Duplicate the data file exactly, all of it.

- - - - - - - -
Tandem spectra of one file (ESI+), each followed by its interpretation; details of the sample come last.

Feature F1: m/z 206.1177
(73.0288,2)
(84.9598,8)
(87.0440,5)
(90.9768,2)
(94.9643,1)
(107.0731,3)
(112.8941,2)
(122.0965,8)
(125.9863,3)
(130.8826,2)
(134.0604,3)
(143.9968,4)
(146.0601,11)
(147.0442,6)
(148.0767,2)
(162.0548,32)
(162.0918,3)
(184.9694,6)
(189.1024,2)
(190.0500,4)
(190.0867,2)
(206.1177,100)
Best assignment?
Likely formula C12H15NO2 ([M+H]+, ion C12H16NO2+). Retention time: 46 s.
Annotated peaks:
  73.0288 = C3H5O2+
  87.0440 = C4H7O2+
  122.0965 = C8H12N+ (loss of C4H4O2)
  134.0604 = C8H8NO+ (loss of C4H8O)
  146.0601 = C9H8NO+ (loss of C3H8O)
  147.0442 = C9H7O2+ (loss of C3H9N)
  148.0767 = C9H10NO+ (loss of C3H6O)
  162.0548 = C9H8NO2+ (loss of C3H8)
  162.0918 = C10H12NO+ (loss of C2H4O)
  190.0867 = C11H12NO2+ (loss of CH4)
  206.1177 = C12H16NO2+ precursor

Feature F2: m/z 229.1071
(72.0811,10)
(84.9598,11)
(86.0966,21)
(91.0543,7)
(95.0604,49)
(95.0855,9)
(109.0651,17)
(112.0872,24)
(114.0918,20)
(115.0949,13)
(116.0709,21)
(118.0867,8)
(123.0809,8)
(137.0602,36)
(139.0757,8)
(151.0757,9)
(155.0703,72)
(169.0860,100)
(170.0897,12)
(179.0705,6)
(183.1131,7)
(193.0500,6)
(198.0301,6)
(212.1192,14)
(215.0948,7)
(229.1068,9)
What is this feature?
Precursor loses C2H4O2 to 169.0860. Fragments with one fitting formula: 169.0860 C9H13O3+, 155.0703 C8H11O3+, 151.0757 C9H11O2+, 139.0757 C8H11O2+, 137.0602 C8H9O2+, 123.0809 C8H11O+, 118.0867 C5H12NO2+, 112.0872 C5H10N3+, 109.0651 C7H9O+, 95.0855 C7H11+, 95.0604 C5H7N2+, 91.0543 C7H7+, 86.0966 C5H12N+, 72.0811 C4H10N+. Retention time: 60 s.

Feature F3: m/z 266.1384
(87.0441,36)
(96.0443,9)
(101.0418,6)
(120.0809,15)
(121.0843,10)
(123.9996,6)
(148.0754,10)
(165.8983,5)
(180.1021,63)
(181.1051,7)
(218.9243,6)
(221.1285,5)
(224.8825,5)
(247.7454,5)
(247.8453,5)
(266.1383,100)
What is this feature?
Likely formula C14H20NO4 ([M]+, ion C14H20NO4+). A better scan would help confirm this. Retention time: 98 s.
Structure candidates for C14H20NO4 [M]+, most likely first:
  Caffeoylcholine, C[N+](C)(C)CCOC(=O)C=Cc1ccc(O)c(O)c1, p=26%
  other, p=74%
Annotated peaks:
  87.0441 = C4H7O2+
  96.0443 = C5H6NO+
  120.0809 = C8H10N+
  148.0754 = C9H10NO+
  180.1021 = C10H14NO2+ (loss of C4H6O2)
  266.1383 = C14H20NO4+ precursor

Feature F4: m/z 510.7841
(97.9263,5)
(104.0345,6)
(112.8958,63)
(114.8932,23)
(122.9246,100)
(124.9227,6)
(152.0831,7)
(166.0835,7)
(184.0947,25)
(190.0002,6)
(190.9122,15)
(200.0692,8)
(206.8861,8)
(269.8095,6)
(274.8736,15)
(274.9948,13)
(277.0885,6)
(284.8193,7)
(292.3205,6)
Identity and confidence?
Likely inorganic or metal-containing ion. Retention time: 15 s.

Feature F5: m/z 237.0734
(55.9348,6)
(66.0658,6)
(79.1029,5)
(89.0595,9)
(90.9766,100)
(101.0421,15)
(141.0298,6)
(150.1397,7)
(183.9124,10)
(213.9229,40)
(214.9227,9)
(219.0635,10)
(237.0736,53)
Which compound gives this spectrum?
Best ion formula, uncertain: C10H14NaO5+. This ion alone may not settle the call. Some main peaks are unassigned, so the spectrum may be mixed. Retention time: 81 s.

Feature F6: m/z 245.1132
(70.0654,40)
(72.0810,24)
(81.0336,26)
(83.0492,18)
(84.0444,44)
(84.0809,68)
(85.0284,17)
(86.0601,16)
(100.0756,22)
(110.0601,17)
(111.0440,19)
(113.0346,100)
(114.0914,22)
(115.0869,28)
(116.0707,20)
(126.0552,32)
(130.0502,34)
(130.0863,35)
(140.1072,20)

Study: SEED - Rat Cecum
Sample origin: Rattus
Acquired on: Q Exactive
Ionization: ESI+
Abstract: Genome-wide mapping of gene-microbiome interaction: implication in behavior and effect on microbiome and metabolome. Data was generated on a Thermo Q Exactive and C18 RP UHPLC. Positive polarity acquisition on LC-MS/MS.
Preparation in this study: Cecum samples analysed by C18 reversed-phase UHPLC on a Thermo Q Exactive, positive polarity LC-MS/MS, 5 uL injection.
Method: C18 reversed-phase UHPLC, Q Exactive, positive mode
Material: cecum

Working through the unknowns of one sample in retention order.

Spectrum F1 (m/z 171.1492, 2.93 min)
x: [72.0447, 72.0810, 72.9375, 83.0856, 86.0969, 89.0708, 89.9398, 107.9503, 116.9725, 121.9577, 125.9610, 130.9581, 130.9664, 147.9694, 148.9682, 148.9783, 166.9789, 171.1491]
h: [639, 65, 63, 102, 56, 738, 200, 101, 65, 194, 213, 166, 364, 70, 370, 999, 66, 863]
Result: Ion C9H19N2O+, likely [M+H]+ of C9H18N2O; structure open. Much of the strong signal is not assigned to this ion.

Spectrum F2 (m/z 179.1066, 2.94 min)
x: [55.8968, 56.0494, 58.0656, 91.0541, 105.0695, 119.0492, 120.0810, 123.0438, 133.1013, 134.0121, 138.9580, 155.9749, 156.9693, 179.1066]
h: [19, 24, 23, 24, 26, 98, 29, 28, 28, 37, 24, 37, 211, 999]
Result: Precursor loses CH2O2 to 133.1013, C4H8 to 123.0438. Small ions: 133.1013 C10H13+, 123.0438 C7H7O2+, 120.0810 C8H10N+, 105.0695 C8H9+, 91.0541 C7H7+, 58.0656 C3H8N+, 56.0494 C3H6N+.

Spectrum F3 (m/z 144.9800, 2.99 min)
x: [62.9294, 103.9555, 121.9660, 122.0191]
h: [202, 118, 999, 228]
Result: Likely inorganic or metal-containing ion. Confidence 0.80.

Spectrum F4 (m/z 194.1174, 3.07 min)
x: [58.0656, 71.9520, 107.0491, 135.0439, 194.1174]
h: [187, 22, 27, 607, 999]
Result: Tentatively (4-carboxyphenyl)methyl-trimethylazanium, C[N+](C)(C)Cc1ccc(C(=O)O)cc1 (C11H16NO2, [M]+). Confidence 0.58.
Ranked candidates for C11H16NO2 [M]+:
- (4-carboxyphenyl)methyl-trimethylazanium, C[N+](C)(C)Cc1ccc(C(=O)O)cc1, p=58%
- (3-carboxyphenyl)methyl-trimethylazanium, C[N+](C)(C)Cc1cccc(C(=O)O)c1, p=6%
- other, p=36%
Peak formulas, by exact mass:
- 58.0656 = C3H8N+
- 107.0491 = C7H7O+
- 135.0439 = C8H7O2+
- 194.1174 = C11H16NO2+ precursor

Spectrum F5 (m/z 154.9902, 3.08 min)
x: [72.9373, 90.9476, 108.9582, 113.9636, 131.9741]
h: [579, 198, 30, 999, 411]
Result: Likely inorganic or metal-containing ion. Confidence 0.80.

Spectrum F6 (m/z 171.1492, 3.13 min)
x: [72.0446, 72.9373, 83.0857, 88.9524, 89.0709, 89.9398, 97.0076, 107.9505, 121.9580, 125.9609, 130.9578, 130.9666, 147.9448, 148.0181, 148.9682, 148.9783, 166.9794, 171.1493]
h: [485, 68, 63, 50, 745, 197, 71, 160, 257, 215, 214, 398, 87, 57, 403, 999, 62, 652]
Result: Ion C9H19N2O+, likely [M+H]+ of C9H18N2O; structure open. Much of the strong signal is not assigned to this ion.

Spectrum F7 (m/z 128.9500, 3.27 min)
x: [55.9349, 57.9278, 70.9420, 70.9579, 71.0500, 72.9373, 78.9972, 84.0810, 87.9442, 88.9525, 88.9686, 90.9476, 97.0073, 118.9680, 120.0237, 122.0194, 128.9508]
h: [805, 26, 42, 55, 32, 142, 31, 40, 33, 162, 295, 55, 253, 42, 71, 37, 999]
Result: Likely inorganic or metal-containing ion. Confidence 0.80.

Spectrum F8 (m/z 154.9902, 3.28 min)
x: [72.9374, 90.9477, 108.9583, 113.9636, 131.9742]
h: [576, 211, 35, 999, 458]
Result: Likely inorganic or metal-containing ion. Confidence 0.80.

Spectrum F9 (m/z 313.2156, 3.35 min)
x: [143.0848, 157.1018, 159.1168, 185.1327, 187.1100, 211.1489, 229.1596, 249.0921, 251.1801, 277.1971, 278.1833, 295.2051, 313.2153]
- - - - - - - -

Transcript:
Tandem spectra of one file (ESI+), each followed by its interpretation; details of the sample come last.

Feature F1: m/z 206.1177
(73.0288,2)
(84.9598,8)
(87.0440,5)
(90.9768,2)
(94.9643,1)
(107.0731,3)
(112.8941,2)
(122.0965,8)
(125.9863,3)
(130.8826,2)
(134.0604,3)
(143.9968,4)
(146.0601,11)
(147.0442,6)
(148.0767,2)
(162.0548,32)
(162.0918,3)
(184.9694,6)
(189.1024,2)
(190.0500,4)
(190.0867,2)
(206.1177,100)
Best assignment?
Likely formula C12H15NO2 ([M+H]+, ion C12H16NO2+). Retention time: 46 s.
Annotated peaks:
  73.0288 = C3H5O2+
  87.0440 = C4H7O2+
  122.0965 = C8H12N+ (loss of C4H4O2)
  134.0604 = C8H8NO+ (loss of C4H8O)
  146.0601 = C9H8NO+ (loss of C3H8O)
  147.0442 = C9H7O2+ (loss of C3H9N)
  148.0767 = C9H10NO+ (loss of C3H6O)
  162.0548 = C9H8NO2+ (loss of C3H8)
  162.0918 = C10H12NO+ (loss of C2H4O)
  190.0867 = C11H12NO2+ (loss of CH4)
  206.1177 = C12H16NO2+ precursor

Feature F2: m/z 229.1071
(72.0811,10)
(84.9598,11)
(86.0966,21)
(91.0543,7)
(95.0604,49)
(95.0855,9)
(109.0651,17)
(112.0872,24)
(114.0918,20)
(115.0949,13)
(116.0709,21)
(118.0867,8)
(123.0809,8)
(137.0602,36)
(139.0757,8)
(151.0757,9)
(155.0703,72)
(169.0860,100)
(170.0897,12)
(179.0705,6)
(183.1131,7)
(193.0500,6)
(198.0301,6)
(212.1192,14)
(215.0948,7)
(229.1068,9)
What is this feature?
Precursor loses C2H4O2 to 169.0860. Fragments with one fitting formula: 169.0860 C9H13O3+, 155.0703 C8H11O3+, 151.0757 C9H11O2+, 139.0757 C8H11O2+, 137.0602 C8H9O2+, 123.0809 C8H11O+, 118.0867 C5H12NO2+, 112.0872 C5H10N3+, 109.0651 C7H9O+, 95.0855 C7H11+, 95.0604 C5H7N2+, 91.0543 C7H7+, 86.0966 C5H12N+, 72.0811 C4H10N+. Retention time: 60 s.

Feature F3: m/z 266.1384
(87.0441,36)
(96.0443,9)
(101.0418,6)
(120.0809,15)
(121.0843,10)
(123.9996,6)
(148.0754,10)
(165.8983,5)
(180.1021,63)
(181.1051,7)
(218.9243,6)
(221.1285,5)
(224.8825,5)
(247.7454,5)
(247.8453,5)
(266.1383,100)
What is this feature?
Likely formula C14H20NO4 ([M]+, ion C14H20NO4+). A better scan would help confirm this. Retention time: 98 s.
Structure candidates for C14H20NO4 [M]+, most likely first:
  Caffeoylcholine, C[N+](C)(C)CCOC(=O)C=Cc1ccc(O)c(O)c1, p=26%
  other, p=74%
Annotated peaks:
  87.0441 = C4H7O2+
  96.0443 = C5H6NO+
  120.0809 = C8H10N+
  148.0754 = C9H10NO+
  180.1021 = C10H14NO2+ (loss of C4H6O2)
  266.1383 = C14H20NO4+ precursor

Feature F4: m/z 510.7841
(97.9263,5)
(104.0345,6)
(112.8958,63)
(114.8932,23)
(122.9246,100)
(124.9227,6)
(152.0831,7)
(166.0835,7)
(184.0947,25)
(190.0002,6)
(190.9122,15)
(200.0692,8)
(206.8861,8)
(269.8095,6)
(274.8736,15)
(274.9948,13)
(277.0885,6)
(284.8193,7)
(292.3205,6)
Identity and confidence?
Likely inorganic or metal-containing ion. Retention time: 15 s.

Feature F5: m/z 237.0734
(55.9348,6)
(66.0658,6)
(79.1029,5)
(89.0595,9)
(90.9766,100)
(101.0421,15)
(141.0298,6)
(150.1397,7)
(183.9124,10)
(213.9229,40)
(214.9227,9)
(219.0635,10)
(237.0736,53)
Which compound gives this spectrum?
Best ion formula, uncertain: C10H14NaO5+. This ion alone may not settle the call. Some main peaks are unassigned, so the spectrum may be mixed. Retention time: 81 s.

Feature F6: m/z 245.1132
(70.0654,40)
(72.0810,24)
(81.0336,26)
(83.0492,18)
(84.0444,44)
(84.0809,68)
(85.0284,17)
(86.0601,16)
(100.0756,22)
(110.0601,17)
(111.0440,19)
(113.0346,100)
(114.0914,22)
(115.0869,28)
(116.0707,20)
(126.0552,32)
(130.0502,34)
(130.0863,35)
(140.1072,20)

Study: SEED - Rat Cecum
Sample origin: Rattus
Acquired on: Q Exactive
Ionization: ESI+
Abstract: Genome-wide mapping of gene-microbiome interaction: implication in behavior and effect on microbiome and metabolome. Data was generated on a Thermo Q Exactive and C18 RP UHPLC. Positive polarity acquisition on LC-MS/MS.
Preparation in this study: Cecum samples analysed by C18 reversed-phase UHPLC on a Thermo Q Exactive, positive polarity LC-MS/MS, 5 uL injection.
Method: C18 reversed-phase UHPLC, Q Exactive, positive mode
Material: cecum

Working through the unknowns of one sample in retention order.

Spectrum F1 (m/z 171.1492, 2.93 min)
x: [72.0447, 72.0810, 72.9375, 83.0856, 86.0969, 89.0708, 89.9398, 107.9503, 116.9725, 121.9577, 125.9610, 130.9581, 130.9664, 147.9694, 148.9682, 148.9783, 166.9789, 171.1491]
h: [639, 65, 63, 102, 56, 738, 200, 101, 65, 194, 213, 166, 364, 70, 370, 999, 66, 863]
Result: Ion C9H19N2O+, likely [M+H]+ of C9H18N2O; structure open. Much of the strong signal is not assigned to this ion.

Spectrum F2 (m/z 179.1066, 2.94 min)
x: [55.8968, 56.0494, 58.0656, 91.0541, 105.0695, 119.0492, 120.0810, 123.0438, 133.1013, 134.0121, 138.9580, 155.9749, 156.9693, 179.1066]
h: [19, 24, 23, 24, 26, 98, 29, 28, 28, 37, 24, 37, 211, 999]
Result: Precursor loses CH2O2 to 133.1013, C4H8 to 123.0438. Small ions: 133.1013 C10H13+, 123.0438 C7H7O2+, 120.0810 C8H10N+, 105.0695 C8H9+, 91.0541 C7H7+, 58.0656 C3H8N+, 56.0494 C3H6N+.

Spectrum F3 (m/z 144.9800, 2.99 min)
x: [62.9294, 103.9555, 121.9660, 122.0191]
h: [202, 118, 999, 228]
Result: Likely inorganic or metal-containing ion. Confidence 0.80.

Spectrum F4 (m/z 194.1174, 3.07 min)
x: [58.0656, 71.9520, 107.0491, 135.0439, 194.1174]
h: [187, 22, 27, 607, 999]
Result: Tentatively (4-carboxyphenyl)methyl-trimethylazanium, C[N+](C)(C)Cc1ccc(C(=O)O)cc1 (C11H16NO2, [M]+). Confidence 0.58.
Ranked candidates for C11H16NO2 [M]+:
- (4-carboxyphenyl)methyl-trimethylazanium, C[N+](C)(C)Cc1ccc(C(=O)O)cc1, p=58%
- (3-carboxyphenyl)methyl-trimethylazanium, C[N+](C)(C)Cc1cccc(C(=O)O)c1, p=6%
- other, p=36%
Peak formulas, by exact mass:
- 58.0656 = C3H8N+
- 107.0491 = C7H7O+
- 135.0439 = C8H7O2+
- 194.1174 = C11H16NO2+ precursor

Spectrum F5 (m/z 154.9902, 3.08 min)
x: [72.9373, 90.9476, 108.9582, 113.9636, 131.9741]
h: [579, 198, 30, 999, 411]
Result: Likely inorganic or metal-containing ion. Confidence 0.80.

Spectrum F6 (m/z 171.1492, 3.13 min)
x: [72.0446, 72.9373, 83.0857, 88.9524, 89.0709, 89.9398, 97.0076, 107.9505, 121.9580, 125.9609, 130.9578, 130.9666, 147.9448, 148.0181, 148.9682, 148.9783, 166.9794, 171.1493]
h: [485, 68, 63, 50, 745, 197, 71, 160, 257, 215, 214, 398, 87, 57, 403, 999, 62, 652]
Result: Ion C9H19N2O+, likely [M+H]+ of C9H18N2O; structure open. Much of the strong signal is not assigned to this ion.

Spectrum F7 (m/z 128.9500, 3.27 min)
x: [55.9349, 57.9278, 70.9420, 70.9579, 71.0500, 72.9373, 78.9972, 84.0810, 87.9442, 88.9525, 88.9686, 90.9476, 97.0073, 118.9680, 120.0237, 122.0194, 128.9508]
h: [805, 26, 42, 55, 32, 142, 31, 40, 33, 162, 295, 55, 253, 42, 71, 37, 999]
Result: Likely inorganic or metal-containing ion. Confidence 0.80.

Spectrum F8 (m/z 154.9902, 3.28 min)
x: [72.9374, 90.9477, 108.9583, 113.9636, 131.9742]
h: [576, 211, 35, 999, 458]
Result: Likely inorganic or metal-containing ion. Confidence 0.80.

Spectrum F9 (m/z 313.2156, 3.35 min)
x: [143.0848, 157.1018, 159.1168, 185.1327, 187.1100, 211.1489, 229.1596, 249.0921, 251.1801, 277.1971, 278.1833, 295.2051, 313.2153]